4) Publicly Commit To Something Hard To Do

Tell your friends, wife, brother, sister, band-mates, dry cleaners, pastor, and whoever else you can think of that you are going to do something. Ask them to hold you accountable if you want. I did this once, and I had to learn the hardest thing I’ve ever learned. (it was a Virgil Donati exercises where he plays a single paradiddle between his right hand and right foot, then a double paradiddle between his left hand and left foot).

It was crazy hard, but I’m glad I did it. You don’t have to choose something as hard as I did, but it’s really motivating to pick something and go for it. Not only is it motivating for you, but you’ll be surprised that it might give someone else a kick in the butt to be more productive!

5) Practice Drums Every Day

Of all the tips, this is the most important (maybe that means it should be number one, but oh well, let’s leave it at number five so only the hardcore Drumeos who read the whole article get the best tip!)

Whether you are active listening to music, tapping on your legs, or just playing on the practice pad – do something every day. Even if it’s just 10 minutes each time, it’s better than nothing.

There are no excuses for not practicing. Don’t get into the mind-set that the ‘stars have to be aligned’ for you to practice on the kit. Just do something.

Tips for good at violin for beginners

I wonder if this ethereal quality of music is why musicians-spend-a disproportionate amount of time practising compared with actual performing for live audiences. In a way, like dancers and actors, we are the product.Yes, we study and train for our art, but more-than-anything else, we just practise. Love it or not, the not-so-gentle Art of Practice is a significant part of musicians’ expertise and life.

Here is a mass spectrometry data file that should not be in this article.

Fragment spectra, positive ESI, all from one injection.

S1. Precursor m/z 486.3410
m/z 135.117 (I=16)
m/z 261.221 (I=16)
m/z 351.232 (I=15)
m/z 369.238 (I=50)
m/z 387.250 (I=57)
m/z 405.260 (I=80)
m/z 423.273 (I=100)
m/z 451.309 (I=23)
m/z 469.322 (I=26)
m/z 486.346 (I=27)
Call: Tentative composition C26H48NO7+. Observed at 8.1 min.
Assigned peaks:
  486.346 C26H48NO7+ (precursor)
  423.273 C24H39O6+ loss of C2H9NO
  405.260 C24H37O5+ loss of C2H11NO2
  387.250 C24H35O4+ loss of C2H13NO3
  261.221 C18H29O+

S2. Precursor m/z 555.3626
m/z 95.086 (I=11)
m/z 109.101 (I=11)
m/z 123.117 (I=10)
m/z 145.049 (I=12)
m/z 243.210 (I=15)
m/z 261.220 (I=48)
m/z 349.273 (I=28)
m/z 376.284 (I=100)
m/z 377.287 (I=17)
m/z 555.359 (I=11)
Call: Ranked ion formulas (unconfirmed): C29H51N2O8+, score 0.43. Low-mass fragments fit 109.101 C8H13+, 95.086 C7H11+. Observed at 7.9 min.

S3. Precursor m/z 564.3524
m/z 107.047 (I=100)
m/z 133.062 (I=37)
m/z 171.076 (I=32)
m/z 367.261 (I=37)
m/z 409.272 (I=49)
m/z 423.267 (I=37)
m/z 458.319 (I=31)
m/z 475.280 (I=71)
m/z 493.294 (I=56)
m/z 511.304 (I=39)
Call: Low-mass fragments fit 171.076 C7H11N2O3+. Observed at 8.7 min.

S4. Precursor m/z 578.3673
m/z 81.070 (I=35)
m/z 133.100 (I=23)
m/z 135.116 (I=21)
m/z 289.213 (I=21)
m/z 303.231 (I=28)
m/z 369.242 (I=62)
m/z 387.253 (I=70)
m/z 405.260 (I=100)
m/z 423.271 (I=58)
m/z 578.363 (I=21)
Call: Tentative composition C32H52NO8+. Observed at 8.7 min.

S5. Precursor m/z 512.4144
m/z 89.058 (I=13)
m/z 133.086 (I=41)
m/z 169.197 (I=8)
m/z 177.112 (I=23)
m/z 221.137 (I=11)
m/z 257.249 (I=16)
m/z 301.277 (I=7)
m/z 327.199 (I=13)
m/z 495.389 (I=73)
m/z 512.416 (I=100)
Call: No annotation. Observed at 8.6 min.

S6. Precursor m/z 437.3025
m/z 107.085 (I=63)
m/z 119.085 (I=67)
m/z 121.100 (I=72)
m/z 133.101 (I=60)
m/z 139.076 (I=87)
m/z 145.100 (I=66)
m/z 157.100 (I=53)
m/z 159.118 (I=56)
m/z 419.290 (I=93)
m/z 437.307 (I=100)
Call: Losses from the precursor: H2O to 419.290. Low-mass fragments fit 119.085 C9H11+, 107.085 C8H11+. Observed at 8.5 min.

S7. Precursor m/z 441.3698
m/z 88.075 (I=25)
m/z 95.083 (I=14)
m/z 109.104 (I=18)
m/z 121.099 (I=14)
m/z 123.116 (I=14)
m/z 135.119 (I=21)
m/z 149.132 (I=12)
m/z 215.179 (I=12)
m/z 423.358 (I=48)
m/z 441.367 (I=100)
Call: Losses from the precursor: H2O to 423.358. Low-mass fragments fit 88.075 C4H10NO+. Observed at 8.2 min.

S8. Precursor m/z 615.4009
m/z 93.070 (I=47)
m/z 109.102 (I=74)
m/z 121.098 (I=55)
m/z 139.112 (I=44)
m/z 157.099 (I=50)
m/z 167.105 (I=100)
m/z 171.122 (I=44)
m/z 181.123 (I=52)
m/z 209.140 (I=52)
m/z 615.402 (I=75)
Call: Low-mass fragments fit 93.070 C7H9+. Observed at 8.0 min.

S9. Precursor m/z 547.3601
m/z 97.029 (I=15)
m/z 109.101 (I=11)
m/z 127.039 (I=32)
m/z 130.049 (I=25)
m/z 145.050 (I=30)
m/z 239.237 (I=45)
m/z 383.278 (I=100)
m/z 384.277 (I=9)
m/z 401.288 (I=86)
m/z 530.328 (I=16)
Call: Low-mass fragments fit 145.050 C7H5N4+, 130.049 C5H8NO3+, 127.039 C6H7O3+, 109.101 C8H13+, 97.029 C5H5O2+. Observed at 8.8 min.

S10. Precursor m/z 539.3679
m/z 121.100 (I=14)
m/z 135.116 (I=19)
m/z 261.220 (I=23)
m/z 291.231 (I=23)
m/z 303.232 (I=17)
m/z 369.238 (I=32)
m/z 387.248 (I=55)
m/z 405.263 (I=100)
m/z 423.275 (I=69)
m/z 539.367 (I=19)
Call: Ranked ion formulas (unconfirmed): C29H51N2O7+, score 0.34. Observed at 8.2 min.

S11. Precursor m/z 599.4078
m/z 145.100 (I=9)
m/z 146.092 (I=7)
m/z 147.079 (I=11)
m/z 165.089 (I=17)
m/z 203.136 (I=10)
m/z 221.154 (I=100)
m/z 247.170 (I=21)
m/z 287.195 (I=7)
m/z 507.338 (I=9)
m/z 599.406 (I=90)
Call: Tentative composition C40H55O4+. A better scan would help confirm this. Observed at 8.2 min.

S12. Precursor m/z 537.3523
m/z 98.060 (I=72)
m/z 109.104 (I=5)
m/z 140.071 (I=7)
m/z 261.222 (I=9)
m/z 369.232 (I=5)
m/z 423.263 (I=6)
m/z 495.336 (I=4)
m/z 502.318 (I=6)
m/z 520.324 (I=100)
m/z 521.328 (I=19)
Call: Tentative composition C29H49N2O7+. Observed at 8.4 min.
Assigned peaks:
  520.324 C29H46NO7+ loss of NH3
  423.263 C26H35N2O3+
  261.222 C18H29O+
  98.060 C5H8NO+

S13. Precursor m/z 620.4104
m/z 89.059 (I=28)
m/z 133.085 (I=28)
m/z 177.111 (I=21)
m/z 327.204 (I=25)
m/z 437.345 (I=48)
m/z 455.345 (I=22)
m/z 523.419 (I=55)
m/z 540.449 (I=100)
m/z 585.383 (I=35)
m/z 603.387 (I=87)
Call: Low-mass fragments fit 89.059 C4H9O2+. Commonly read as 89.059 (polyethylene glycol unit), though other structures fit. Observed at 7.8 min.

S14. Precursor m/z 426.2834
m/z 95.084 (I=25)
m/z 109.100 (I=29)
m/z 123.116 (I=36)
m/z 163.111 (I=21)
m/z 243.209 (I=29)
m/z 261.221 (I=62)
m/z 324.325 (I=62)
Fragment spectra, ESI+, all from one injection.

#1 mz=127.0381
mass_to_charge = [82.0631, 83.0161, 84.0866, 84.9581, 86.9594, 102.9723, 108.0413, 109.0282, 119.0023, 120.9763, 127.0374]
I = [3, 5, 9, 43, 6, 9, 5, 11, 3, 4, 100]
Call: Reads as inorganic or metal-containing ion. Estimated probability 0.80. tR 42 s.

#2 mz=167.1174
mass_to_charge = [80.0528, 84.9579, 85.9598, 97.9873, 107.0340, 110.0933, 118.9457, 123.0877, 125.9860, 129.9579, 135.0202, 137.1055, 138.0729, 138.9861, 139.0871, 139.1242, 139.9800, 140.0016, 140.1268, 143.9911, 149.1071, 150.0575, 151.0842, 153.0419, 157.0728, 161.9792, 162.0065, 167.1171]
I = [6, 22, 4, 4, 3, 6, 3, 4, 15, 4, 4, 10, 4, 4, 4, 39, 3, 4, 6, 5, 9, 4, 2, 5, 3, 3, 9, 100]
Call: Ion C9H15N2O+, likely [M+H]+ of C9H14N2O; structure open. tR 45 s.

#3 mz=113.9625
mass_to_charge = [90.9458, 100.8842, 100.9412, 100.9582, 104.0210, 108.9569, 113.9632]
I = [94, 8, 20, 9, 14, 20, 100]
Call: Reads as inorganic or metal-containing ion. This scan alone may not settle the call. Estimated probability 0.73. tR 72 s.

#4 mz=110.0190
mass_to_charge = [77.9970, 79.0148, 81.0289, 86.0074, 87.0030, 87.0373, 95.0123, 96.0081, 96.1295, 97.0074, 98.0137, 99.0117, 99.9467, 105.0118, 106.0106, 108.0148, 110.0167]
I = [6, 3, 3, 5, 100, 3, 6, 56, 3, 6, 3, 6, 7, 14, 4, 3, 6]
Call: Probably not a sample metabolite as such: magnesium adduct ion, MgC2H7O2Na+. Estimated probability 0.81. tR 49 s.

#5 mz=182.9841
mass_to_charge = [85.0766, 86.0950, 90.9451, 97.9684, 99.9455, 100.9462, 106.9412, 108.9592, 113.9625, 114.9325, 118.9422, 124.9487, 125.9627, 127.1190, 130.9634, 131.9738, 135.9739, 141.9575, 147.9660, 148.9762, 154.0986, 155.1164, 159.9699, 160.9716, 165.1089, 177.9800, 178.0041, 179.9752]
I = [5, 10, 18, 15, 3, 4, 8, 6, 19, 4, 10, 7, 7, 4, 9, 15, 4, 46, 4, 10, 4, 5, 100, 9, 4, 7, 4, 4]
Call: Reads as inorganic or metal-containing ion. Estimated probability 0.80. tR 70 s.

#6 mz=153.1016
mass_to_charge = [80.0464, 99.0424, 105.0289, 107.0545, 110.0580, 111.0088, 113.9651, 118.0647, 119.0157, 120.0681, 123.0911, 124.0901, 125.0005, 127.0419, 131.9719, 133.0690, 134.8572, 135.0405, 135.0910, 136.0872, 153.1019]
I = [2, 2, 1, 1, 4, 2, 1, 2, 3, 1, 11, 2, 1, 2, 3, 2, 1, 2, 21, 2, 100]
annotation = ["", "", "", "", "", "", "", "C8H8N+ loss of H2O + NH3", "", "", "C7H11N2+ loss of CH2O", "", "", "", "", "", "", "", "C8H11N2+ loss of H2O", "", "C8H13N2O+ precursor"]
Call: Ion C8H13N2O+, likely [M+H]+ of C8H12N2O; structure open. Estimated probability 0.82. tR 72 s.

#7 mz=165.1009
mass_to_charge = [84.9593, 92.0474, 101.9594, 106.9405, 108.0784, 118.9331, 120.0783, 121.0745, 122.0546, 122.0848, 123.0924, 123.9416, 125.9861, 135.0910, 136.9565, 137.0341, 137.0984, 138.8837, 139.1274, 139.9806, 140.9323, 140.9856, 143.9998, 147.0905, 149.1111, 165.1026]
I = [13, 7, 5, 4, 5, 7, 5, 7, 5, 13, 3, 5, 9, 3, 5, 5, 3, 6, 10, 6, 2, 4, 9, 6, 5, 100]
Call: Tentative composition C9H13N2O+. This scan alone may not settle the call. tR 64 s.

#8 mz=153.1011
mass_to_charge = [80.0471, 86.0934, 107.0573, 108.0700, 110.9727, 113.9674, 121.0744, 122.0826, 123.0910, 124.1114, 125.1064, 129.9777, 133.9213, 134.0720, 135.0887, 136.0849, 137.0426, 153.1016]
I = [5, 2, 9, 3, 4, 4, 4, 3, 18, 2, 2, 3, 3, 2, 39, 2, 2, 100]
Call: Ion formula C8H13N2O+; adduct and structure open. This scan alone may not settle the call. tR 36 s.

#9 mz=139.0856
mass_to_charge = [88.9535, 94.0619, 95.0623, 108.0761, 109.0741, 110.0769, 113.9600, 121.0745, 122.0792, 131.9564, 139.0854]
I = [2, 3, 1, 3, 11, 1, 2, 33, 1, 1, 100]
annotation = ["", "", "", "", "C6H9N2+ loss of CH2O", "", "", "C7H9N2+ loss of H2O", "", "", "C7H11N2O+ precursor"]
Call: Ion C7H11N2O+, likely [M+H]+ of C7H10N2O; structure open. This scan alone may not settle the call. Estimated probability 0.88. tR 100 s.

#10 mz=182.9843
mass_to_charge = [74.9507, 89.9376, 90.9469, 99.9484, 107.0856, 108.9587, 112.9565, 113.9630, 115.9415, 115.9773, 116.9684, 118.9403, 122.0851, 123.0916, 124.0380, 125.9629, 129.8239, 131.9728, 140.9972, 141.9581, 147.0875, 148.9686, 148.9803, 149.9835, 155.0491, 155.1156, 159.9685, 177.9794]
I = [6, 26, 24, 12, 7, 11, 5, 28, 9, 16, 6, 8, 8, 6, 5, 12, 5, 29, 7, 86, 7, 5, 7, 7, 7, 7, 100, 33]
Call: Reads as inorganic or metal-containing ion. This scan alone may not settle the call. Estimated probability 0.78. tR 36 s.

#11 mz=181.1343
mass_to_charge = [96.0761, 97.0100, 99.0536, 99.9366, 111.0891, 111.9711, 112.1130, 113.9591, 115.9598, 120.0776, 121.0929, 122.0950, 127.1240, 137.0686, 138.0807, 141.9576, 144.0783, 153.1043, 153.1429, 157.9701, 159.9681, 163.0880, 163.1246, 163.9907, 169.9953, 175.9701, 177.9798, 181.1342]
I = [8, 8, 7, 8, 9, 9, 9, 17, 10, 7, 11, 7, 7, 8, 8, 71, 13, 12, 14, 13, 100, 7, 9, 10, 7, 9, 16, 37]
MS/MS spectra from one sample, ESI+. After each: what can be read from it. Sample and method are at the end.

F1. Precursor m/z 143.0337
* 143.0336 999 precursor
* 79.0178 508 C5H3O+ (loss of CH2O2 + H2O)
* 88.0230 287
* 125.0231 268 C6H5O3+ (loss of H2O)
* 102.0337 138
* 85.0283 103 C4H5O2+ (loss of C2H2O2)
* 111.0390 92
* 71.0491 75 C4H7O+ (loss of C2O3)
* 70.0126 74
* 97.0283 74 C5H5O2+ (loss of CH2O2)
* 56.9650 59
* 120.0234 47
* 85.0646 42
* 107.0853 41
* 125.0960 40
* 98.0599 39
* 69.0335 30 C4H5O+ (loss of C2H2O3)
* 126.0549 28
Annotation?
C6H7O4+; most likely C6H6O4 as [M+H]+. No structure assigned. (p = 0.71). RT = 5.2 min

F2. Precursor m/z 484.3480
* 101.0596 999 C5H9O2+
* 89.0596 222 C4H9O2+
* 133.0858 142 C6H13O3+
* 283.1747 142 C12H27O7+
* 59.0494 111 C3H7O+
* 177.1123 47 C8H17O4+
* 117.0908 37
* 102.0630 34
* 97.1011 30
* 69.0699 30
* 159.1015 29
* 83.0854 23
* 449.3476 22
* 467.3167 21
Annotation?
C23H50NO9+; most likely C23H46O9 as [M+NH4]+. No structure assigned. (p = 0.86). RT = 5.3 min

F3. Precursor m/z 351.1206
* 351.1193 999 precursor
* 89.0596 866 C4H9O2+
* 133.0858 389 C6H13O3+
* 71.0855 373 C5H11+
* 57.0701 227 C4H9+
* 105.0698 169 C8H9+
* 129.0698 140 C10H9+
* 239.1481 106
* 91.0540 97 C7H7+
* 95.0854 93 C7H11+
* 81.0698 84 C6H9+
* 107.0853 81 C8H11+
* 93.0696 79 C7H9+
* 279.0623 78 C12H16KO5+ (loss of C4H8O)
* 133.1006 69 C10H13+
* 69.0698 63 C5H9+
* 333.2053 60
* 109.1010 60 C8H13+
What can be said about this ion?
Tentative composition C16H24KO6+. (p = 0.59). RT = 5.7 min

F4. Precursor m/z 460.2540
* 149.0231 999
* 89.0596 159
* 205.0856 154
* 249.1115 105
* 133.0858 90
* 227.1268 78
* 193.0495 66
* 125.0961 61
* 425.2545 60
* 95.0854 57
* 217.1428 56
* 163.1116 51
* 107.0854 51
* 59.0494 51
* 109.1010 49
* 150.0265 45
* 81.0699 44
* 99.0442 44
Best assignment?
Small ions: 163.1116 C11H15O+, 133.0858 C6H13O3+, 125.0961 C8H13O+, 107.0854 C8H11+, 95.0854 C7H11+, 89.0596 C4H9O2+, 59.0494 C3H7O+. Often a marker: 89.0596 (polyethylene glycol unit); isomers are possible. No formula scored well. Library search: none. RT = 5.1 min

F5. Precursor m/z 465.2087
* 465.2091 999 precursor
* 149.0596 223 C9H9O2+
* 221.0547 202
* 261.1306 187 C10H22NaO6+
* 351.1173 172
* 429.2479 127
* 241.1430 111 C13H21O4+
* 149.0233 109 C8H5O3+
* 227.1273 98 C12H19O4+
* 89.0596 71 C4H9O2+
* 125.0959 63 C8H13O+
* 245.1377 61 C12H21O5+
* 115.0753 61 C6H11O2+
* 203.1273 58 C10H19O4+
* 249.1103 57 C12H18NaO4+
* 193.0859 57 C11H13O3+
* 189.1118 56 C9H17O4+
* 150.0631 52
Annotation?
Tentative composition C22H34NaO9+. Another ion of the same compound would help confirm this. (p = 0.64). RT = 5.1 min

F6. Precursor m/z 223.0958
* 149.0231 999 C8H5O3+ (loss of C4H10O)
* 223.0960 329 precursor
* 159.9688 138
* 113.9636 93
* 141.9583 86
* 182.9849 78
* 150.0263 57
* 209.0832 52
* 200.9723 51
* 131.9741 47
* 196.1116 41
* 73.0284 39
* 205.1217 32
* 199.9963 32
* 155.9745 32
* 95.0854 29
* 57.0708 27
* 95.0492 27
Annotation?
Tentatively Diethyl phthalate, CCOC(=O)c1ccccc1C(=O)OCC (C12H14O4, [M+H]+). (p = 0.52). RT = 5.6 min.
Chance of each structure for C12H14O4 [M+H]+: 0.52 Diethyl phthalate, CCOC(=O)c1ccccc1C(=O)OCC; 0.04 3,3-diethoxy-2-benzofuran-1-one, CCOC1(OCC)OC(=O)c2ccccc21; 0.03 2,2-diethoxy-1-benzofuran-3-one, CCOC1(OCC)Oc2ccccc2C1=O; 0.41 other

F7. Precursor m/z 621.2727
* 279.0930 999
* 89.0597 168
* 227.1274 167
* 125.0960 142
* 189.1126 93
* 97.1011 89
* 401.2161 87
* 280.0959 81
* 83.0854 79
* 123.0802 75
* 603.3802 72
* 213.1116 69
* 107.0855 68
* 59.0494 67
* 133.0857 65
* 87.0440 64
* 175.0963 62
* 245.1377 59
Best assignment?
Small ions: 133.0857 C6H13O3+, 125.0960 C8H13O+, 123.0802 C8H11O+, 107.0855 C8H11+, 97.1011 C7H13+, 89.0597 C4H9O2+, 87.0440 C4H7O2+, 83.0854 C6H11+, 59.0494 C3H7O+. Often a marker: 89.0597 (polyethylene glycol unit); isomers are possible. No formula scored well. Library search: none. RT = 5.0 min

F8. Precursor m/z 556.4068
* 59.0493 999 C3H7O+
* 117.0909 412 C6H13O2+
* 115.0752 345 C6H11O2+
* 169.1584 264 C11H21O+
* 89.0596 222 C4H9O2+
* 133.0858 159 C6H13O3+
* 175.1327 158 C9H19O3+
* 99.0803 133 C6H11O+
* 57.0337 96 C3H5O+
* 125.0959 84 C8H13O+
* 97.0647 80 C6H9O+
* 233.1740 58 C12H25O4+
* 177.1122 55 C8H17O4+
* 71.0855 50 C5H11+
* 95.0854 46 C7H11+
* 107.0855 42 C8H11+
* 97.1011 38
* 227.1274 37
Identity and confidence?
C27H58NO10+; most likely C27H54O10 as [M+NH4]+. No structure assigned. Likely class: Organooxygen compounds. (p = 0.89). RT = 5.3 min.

1. Slow Practice or Fast Practice

Every musician knows the necessity and value of practising slowly, learning to perfect a piece at an achievable speed. Making the connection with the music at the normal tempo is not as simple. It requires a different kind of practice: fast playing is not just slow playing speeded up. Performing a passage quickly requires additional skills, such as finger preparation, economy of motion, thinking ahead and learning some new ways of playing. Many techniques take on different qualities at speed. Certain types of staccato bowstrokes, for example, must be executed with the rapid springing of the bow rather than deliberate finger pinches originating at the bowhold.

Posture, bowhold and left hand skills that appear adequate for slow playing may not work well for quick playing. Stiffness in the elbow or fingers and excessive movement of the bow arm hampers fast bowstrokes and string crossings. Habitually raising fingers too high above the fingerboard limits the speed with which they can be accurately placed and causes poor coordination with the bow.